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Future Freight Networks : Yearbook 2011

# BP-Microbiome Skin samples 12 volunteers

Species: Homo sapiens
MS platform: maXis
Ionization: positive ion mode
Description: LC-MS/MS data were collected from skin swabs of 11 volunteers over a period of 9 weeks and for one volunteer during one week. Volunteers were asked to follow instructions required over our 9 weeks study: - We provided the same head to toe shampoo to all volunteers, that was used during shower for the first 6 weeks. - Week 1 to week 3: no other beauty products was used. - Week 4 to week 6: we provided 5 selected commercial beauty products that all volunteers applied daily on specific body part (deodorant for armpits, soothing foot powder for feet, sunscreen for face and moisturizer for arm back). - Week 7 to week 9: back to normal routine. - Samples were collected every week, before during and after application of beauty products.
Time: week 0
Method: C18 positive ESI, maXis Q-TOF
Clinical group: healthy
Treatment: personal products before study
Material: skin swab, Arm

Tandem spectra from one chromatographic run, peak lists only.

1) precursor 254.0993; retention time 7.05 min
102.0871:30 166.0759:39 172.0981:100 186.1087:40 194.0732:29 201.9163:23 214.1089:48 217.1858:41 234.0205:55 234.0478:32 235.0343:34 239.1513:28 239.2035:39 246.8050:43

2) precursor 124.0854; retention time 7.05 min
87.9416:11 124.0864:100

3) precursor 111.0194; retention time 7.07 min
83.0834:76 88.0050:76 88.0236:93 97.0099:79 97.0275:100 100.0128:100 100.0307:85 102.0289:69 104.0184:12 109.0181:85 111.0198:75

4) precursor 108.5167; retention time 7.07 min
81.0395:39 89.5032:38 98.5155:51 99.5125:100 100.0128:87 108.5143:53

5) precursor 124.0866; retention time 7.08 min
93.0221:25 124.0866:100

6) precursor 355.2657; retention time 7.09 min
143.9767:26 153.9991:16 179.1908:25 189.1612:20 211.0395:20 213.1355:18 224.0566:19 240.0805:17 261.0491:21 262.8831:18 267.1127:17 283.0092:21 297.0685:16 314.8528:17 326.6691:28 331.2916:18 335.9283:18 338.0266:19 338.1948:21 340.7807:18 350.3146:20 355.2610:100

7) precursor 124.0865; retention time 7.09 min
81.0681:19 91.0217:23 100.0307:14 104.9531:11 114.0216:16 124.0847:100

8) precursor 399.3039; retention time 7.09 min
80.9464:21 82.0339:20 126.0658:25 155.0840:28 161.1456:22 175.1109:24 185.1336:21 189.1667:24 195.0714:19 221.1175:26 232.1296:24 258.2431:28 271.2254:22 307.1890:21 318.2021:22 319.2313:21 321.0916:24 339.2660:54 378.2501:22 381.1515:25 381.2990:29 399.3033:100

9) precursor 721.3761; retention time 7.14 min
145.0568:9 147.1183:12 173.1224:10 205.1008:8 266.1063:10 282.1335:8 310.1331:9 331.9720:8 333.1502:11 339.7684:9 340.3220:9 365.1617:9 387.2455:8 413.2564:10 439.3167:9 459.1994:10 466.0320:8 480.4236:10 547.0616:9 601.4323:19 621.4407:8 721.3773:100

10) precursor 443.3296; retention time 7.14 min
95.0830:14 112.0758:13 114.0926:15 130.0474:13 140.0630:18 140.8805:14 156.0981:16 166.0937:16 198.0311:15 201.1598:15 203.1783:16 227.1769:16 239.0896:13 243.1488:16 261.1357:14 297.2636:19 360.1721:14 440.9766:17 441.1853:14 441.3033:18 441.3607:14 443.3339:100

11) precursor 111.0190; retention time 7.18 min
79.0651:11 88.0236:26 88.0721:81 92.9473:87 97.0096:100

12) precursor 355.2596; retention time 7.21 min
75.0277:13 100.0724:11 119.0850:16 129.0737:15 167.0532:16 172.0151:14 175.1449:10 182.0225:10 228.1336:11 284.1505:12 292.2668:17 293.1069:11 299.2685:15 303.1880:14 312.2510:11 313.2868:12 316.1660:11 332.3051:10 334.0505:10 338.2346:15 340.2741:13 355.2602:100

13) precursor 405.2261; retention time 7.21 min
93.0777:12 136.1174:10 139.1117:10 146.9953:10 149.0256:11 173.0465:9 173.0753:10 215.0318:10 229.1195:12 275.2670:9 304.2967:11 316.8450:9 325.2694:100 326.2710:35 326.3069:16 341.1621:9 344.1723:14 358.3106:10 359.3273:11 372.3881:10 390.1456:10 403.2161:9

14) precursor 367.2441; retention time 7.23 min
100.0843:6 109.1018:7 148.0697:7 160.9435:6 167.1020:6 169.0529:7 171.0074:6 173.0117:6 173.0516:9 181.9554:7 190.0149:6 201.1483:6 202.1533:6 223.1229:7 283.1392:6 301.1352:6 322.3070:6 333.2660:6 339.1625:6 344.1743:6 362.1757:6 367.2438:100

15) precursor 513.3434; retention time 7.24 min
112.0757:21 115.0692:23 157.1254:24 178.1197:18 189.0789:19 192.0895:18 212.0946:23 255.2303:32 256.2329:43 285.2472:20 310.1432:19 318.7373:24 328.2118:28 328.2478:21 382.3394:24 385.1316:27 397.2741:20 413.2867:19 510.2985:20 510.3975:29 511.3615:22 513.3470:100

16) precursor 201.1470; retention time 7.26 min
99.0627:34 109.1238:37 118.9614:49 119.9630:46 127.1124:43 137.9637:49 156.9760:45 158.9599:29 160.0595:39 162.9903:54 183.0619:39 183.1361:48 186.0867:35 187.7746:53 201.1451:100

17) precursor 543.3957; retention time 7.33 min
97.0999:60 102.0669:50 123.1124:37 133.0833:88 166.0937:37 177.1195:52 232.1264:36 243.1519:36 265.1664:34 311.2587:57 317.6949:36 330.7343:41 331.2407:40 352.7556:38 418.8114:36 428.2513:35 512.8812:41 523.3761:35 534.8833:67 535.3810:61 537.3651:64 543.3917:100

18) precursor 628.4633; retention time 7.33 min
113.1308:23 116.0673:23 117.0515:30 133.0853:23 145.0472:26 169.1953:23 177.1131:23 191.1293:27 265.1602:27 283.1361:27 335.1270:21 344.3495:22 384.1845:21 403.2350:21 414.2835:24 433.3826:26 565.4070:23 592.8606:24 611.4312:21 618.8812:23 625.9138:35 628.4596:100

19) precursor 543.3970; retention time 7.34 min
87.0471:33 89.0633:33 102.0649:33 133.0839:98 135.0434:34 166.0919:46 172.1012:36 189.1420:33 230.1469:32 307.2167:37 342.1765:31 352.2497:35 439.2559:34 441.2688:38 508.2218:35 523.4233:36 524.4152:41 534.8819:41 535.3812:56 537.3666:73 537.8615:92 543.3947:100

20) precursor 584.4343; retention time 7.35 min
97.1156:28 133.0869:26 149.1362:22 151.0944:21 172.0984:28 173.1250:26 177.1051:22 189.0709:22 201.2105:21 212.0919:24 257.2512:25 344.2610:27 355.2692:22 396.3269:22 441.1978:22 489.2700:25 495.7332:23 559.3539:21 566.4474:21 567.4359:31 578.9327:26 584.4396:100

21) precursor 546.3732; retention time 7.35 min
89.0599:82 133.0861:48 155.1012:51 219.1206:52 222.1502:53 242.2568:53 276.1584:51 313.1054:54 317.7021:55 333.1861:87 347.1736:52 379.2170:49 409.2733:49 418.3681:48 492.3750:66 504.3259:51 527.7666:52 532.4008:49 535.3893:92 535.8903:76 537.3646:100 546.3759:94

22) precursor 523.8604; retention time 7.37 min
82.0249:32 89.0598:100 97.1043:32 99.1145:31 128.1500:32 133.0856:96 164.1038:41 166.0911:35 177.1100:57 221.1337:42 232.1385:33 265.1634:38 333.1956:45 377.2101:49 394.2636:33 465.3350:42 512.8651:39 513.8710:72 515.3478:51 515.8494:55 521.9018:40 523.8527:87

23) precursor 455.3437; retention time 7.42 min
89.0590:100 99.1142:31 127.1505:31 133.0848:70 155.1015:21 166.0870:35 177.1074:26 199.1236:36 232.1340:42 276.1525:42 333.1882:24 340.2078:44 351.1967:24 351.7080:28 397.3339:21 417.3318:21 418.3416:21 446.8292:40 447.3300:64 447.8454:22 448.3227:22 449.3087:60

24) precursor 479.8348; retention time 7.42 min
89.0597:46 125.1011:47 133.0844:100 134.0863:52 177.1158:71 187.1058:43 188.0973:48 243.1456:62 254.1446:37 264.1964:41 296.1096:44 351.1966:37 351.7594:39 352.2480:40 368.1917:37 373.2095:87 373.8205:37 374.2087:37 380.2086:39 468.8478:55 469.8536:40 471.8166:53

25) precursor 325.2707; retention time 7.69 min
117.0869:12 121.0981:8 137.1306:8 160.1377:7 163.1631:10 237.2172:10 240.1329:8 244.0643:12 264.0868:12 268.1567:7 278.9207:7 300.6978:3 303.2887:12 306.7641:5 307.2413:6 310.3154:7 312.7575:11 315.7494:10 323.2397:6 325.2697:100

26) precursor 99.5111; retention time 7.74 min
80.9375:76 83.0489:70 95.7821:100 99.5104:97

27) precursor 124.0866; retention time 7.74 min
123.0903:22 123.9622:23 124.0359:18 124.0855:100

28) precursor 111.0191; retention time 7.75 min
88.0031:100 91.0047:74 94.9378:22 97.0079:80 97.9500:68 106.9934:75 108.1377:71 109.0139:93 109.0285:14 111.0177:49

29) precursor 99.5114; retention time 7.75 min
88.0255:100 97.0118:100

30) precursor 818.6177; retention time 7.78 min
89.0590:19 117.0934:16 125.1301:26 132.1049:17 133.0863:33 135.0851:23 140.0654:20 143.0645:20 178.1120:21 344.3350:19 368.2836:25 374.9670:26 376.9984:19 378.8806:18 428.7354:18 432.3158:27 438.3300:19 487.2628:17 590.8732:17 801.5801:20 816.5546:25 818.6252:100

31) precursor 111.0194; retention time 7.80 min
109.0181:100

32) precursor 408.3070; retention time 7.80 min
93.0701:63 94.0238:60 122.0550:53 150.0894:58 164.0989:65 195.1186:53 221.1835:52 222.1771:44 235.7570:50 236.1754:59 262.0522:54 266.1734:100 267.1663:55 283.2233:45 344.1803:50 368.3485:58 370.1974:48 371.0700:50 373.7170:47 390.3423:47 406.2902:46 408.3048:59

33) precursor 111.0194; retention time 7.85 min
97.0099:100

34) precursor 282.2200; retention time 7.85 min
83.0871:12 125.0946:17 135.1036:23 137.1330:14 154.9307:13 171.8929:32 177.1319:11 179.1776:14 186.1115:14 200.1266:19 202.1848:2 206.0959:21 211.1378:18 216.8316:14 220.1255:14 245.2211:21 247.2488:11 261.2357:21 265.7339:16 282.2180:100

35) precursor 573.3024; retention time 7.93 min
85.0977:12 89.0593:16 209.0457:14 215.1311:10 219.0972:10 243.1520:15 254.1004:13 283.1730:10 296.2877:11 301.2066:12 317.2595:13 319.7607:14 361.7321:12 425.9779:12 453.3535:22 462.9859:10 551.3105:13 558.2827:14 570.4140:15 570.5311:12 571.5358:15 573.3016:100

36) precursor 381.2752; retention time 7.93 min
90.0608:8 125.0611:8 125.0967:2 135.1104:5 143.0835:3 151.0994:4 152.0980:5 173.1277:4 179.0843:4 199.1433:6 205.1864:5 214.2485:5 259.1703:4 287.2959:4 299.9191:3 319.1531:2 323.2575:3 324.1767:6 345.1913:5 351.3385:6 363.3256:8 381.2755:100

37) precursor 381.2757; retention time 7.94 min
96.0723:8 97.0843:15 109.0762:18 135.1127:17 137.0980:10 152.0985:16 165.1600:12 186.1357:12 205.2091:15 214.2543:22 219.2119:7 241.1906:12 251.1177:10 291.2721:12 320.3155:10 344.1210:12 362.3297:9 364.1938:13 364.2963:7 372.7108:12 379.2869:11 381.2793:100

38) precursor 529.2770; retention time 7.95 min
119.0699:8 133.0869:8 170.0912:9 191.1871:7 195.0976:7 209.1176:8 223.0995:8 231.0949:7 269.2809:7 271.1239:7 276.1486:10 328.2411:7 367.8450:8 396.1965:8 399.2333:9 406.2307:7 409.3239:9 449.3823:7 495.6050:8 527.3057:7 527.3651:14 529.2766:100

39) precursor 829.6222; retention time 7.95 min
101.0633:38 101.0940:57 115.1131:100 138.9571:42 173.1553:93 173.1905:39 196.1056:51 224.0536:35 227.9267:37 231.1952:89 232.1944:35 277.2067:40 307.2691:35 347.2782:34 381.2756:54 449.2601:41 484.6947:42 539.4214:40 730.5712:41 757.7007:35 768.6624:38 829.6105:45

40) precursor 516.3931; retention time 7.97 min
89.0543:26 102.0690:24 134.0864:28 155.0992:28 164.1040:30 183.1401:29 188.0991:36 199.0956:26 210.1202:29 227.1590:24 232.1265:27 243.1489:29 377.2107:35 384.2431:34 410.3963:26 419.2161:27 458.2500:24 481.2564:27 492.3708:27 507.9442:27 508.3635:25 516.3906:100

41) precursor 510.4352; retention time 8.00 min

50 INDUSTRy SAFETy AND CHAIN OF RESpONSIBILITy Session 5 Geoff Thomas General Manager, Logistics, Woolworths Thomas provided an overview of the Retail Logistics Supply Chain code of conduct (RLSC) – an innovative initiative between a range of competitors to improve the retail industry as a whole. According to Thomas, there are still far too many accidents, so this endeavour focuses on what will make a real difference. RLSC kicked off in 2005 with the active involvement of a variety of operators in the retail and transport and logistics sector, and was formally launched in 2006. The initiative assumes a comprehensive perspective across the entire supply chain, and works towards defining better work standards across the board. There is a 10-point code of conduct, as well as guidelines and an audit tool (the backbone of the code of conduct). The retail supply chain is complex, so it is important to engage all participants. By way of a brief example, Thomas outlined some of the usual steps: Retail orders assembled; • Retailer schedule prepared; • Carrier engaged; • Carrier builds a load; • Driver plan established. • There are more possibilities to be addressed. A lot of work has been done, and much more remains to be done, but the endeavour is making a real difference. Tony Hulett Special Counsel, Lord Commercial Lawyers Hulett provided an experienced and pragmatic overview of the legislative and regulatory landscape of transport and logistics, and offered a few pointers on navigating the terrain. Getting the legals right is rarely easy, but it is fundamental to effecting the desired changes to transport and logistics across the country. It may be essential, but it is not very straightforward. According to Hulett, the NTC has identified 364 inconsistencies in the current heavy vehicle laws across the country – and that takes some fixing. The new draft legislation (released on 28 February), runs to nearly 1,000 pages. Hulett went on to say that a major problem with law reform generally in Australia is that there is usually not enough consultation, even though the consultation period for this legislation is 10 weeks. However, there is a lot to consider. Insufficient consultation does not provide for good law reform or good consideration. There is a big challenge ahead to have this legislation in place by 2013. The role of the law involves both compliance and enforcement, and getting this right is rarely easy. The law is one thing – having the right infrastructure and operator compliance may be another. The capacity of the law in itself to fix the situation is often overestimated. Compliance is always an issue. The principle is prevention rather than prosecution. Enforcement has a wider role than prosecution, which may well be the end result. Everyone hopes for a truly national protocol that is not only consistent but also has teeth. Hulett went on to address issues to do with the chain of responsibility, and where prosecution should be focused, definitions, the nature of criminal prosecution, hearing considerations, insurance, other Acts of relevance, codes of conduct, etc. He was able to provide a comprehensive overview of the landscape and how things might play out. The question remains: will it all be ready for practical implementation by 2013? The role of the law involves both compliance and enforcement, and getting this right is rarely easy.